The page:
Tuesday, April 20, 2010

Bird plus plant does not equal copyright fraud

Dear Rich: If I use someone's photographs from the Internet or magazine and combine say a bird from one and a plant from another is that copyright fraud? No, but it might be copyright infringement. 
Copyright fraud. Fraud refers to intentional misstatements or concealment of facts. It's usually not used to describe the unauthorized use of someone's work (copyright infringement). There are several references to fraudulent activities regarding copyright notices in Section 506 of the Copyright Act. There's also "fraud on the Copyright Office" which occurs when the applicant for a copyright registration intentionally misstates or conceals information that would cause the application to be rejected. When discovered, it usually results in cancellation of the application. And the term "copyfraud" is used to refer to people who take public domain material and try to get proprietary with it. There's also a subset of activities that are sometimes categorized as misuse of copyright that might be fraudulent --  such as using copyright to suppress free speech. None of this seems to apply to your case and apparently we're just running off at the mouth in an attempt to fill up our blog.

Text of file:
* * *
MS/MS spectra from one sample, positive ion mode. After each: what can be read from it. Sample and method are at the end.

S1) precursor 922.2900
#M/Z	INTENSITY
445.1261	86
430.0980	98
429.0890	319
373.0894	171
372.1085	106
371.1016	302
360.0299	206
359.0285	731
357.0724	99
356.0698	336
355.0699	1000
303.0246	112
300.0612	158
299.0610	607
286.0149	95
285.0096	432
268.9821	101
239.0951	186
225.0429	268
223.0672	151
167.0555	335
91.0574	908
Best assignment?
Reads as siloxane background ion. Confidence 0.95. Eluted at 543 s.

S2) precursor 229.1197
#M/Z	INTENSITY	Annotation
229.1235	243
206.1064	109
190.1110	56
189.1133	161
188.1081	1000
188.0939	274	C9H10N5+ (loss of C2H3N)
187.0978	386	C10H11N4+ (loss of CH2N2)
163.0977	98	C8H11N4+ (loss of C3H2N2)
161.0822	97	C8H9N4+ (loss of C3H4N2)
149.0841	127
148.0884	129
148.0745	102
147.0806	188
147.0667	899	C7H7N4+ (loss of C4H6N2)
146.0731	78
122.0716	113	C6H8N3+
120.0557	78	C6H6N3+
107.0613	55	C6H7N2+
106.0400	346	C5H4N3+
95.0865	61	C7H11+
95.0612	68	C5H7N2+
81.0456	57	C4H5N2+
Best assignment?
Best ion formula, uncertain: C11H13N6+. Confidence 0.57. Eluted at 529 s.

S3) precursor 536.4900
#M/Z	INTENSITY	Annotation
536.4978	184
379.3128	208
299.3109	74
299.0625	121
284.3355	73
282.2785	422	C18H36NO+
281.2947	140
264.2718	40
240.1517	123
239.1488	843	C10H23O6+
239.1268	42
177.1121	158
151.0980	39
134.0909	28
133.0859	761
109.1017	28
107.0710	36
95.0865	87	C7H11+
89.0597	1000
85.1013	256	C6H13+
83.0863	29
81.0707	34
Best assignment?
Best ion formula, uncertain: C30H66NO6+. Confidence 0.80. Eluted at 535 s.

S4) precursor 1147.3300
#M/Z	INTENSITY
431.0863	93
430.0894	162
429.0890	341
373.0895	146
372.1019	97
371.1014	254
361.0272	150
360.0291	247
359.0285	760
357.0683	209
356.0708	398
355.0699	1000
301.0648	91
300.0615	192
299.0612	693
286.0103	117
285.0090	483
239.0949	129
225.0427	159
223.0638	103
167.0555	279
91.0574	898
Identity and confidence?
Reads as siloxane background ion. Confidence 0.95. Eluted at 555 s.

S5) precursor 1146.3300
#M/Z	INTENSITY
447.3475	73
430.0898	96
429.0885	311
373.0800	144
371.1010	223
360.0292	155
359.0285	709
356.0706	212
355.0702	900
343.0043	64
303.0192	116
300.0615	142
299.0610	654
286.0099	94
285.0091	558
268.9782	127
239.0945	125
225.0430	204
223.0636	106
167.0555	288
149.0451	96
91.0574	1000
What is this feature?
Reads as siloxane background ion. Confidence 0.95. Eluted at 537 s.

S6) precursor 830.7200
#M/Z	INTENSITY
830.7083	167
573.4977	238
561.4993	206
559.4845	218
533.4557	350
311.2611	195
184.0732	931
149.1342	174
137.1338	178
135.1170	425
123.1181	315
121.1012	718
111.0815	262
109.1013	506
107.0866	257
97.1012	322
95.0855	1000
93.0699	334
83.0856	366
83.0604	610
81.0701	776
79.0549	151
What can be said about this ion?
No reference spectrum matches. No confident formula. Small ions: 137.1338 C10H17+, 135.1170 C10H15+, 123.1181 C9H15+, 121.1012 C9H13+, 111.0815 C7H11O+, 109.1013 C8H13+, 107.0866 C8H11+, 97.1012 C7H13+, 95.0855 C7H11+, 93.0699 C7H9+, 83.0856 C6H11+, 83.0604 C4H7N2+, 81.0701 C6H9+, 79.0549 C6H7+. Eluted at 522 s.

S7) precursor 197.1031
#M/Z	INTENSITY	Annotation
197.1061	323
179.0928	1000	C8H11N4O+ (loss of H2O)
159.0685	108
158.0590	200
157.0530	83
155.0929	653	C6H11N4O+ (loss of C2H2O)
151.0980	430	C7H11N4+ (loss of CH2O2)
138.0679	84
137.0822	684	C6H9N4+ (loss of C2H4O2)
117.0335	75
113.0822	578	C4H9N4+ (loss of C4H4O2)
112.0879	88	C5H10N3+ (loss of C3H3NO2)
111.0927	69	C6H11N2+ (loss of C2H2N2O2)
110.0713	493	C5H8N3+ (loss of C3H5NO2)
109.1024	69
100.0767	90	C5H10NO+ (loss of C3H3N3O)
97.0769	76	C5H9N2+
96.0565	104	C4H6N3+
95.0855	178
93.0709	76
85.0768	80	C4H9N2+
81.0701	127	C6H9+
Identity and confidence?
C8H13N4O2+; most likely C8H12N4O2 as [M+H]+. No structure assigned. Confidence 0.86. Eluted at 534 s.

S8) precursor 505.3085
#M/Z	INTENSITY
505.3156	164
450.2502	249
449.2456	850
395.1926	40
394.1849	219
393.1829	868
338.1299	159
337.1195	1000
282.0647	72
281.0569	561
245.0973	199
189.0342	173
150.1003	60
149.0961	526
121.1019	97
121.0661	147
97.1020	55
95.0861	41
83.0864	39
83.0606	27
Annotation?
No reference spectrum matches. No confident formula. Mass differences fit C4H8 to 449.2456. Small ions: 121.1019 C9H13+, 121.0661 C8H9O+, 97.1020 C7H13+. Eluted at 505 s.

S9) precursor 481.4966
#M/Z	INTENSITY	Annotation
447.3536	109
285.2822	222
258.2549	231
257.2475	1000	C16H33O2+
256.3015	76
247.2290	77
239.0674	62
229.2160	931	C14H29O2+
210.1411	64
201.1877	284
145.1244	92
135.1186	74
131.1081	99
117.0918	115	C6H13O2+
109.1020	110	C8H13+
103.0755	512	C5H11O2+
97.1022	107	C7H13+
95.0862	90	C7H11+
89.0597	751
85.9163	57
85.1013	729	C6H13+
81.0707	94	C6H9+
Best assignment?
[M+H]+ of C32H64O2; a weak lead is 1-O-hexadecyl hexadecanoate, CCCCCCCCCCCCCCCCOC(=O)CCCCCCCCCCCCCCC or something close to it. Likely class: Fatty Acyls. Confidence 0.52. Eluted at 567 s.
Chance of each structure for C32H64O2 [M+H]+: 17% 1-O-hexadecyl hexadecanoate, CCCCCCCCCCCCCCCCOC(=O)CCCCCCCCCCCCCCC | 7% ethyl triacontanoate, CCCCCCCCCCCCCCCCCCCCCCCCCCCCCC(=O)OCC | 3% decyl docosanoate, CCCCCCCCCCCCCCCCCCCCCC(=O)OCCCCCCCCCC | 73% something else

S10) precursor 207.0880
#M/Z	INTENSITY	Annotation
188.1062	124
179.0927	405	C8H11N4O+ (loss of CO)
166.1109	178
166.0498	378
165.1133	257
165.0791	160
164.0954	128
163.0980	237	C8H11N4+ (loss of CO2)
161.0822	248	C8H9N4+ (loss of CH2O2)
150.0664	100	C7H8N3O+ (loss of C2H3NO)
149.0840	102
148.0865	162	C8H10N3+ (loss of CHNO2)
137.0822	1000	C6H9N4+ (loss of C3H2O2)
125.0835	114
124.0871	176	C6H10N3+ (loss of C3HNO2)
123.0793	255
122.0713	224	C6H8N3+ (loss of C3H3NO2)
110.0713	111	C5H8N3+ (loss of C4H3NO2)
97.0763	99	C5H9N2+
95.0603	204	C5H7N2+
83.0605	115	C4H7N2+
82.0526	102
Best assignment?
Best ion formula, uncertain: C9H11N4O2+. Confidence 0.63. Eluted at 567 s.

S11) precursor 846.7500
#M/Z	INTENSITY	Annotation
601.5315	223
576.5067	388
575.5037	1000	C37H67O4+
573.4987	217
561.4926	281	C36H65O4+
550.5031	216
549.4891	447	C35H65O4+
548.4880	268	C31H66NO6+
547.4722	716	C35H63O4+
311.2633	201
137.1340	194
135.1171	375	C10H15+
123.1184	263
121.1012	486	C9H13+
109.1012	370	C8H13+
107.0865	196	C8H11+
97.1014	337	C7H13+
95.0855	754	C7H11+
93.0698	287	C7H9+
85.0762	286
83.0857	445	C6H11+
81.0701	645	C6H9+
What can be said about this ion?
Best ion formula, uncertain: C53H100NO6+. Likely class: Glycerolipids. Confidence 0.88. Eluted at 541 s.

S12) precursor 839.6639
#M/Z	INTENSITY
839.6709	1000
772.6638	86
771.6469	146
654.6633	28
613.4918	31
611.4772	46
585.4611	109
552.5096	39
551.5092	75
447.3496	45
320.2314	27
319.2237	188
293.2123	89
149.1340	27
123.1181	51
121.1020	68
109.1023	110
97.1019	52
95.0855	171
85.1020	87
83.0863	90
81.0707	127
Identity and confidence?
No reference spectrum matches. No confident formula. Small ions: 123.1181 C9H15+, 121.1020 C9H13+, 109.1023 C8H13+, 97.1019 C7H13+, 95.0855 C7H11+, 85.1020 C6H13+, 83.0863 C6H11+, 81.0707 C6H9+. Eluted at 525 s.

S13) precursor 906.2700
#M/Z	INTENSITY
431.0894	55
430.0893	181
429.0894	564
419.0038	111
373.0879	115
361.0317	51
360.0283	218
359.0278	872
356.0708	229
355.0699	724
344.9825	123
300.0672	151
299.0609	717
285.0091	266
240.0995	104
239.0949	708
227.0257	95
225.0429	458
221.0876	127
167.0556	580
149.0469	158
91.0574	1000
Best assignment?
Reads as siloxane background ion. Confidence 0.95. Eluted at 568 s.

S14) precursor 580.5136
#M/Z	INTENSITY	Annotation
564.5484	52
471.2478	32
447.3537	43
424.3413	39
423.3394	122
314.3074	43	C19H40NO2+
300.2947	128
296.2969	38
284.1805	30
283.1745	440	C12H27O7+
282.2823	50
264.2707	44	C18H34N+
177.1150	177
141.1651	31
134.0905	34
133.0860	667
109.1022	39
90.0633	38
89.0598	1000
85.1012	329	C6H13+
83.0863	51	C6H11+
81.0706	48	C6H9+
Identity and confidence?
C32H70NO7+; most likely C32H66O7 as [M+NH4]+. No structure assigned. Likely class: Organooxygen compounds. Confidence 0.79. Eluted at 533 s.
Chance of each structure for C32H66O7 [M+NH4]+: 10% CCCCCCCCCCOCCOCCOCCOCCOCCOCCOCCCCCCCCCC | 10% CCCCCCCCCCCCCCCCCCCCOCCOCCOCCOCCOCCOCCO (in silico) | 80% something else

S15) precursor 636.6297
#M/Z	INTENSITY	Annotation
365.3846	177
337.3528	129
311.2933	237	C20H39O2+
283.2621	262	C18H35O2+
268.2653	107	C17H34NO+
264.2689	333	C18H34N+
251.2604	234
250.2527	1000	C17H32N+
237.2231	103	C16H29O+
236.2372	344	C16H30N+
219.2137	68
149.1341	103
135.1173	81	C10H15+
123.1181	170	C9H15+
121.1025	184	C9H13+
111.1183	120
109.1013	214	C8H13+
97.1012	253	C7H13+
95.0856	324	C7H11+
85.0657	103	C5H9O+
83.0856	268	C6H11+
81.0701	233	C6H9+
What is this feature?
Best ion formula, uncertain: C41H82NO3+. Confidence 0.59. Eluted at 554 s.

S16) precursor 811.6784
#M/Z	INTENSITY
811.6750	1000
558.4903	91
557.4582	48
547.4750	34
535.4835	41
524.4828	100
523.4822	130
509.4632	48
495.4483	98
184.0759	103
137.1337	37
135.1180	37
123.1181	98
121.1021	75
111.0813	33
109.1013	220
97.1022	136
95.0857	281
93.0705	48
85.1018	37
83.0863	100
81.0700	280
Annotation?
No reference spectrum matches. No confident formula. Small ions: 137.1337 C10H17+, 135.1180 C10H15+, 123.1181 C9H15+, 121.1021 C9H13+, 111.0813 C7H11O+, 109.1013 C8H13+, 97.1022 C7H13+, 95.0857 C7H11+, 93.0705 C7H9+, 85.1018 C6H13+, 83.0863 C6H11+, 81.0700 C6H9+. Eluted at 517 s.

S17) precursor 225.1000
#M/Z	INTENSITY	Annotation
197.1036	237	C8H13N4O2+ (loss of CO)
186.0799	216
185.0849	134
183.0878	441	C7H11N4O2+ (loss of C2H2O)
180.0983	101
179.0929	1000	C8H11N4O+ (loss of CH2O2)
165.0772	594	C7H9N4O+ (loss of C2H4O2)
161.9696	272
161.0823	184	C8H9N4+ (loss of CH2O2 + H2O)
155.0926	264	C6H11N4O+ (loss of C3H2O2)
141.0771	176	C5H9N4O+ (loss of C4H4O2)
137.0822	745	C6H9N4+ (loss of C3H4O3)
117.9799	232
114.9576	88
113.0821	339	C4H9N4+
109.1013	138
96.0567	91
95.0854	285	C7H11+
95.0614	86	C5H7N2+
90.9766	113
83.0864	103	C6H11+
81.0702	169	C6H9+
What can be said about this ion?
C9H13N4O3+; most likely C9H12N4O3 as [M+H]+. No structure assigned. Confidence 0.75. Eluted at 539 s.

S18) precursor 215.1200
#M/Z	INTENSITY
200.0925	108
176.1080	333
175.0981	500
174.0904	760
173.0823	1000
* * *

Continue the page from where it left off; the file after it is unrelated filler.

Right, you had a question. We don't know if you have infringed but it sounds like a derivative work. If the elements -- the bird and the plant -- can stand alone as separately copyrightable works, it is more likely that it is infringement.
P.S. Feel free to use the bird and the plant in the photo above, taken by the always obliging Dear Rich Staff.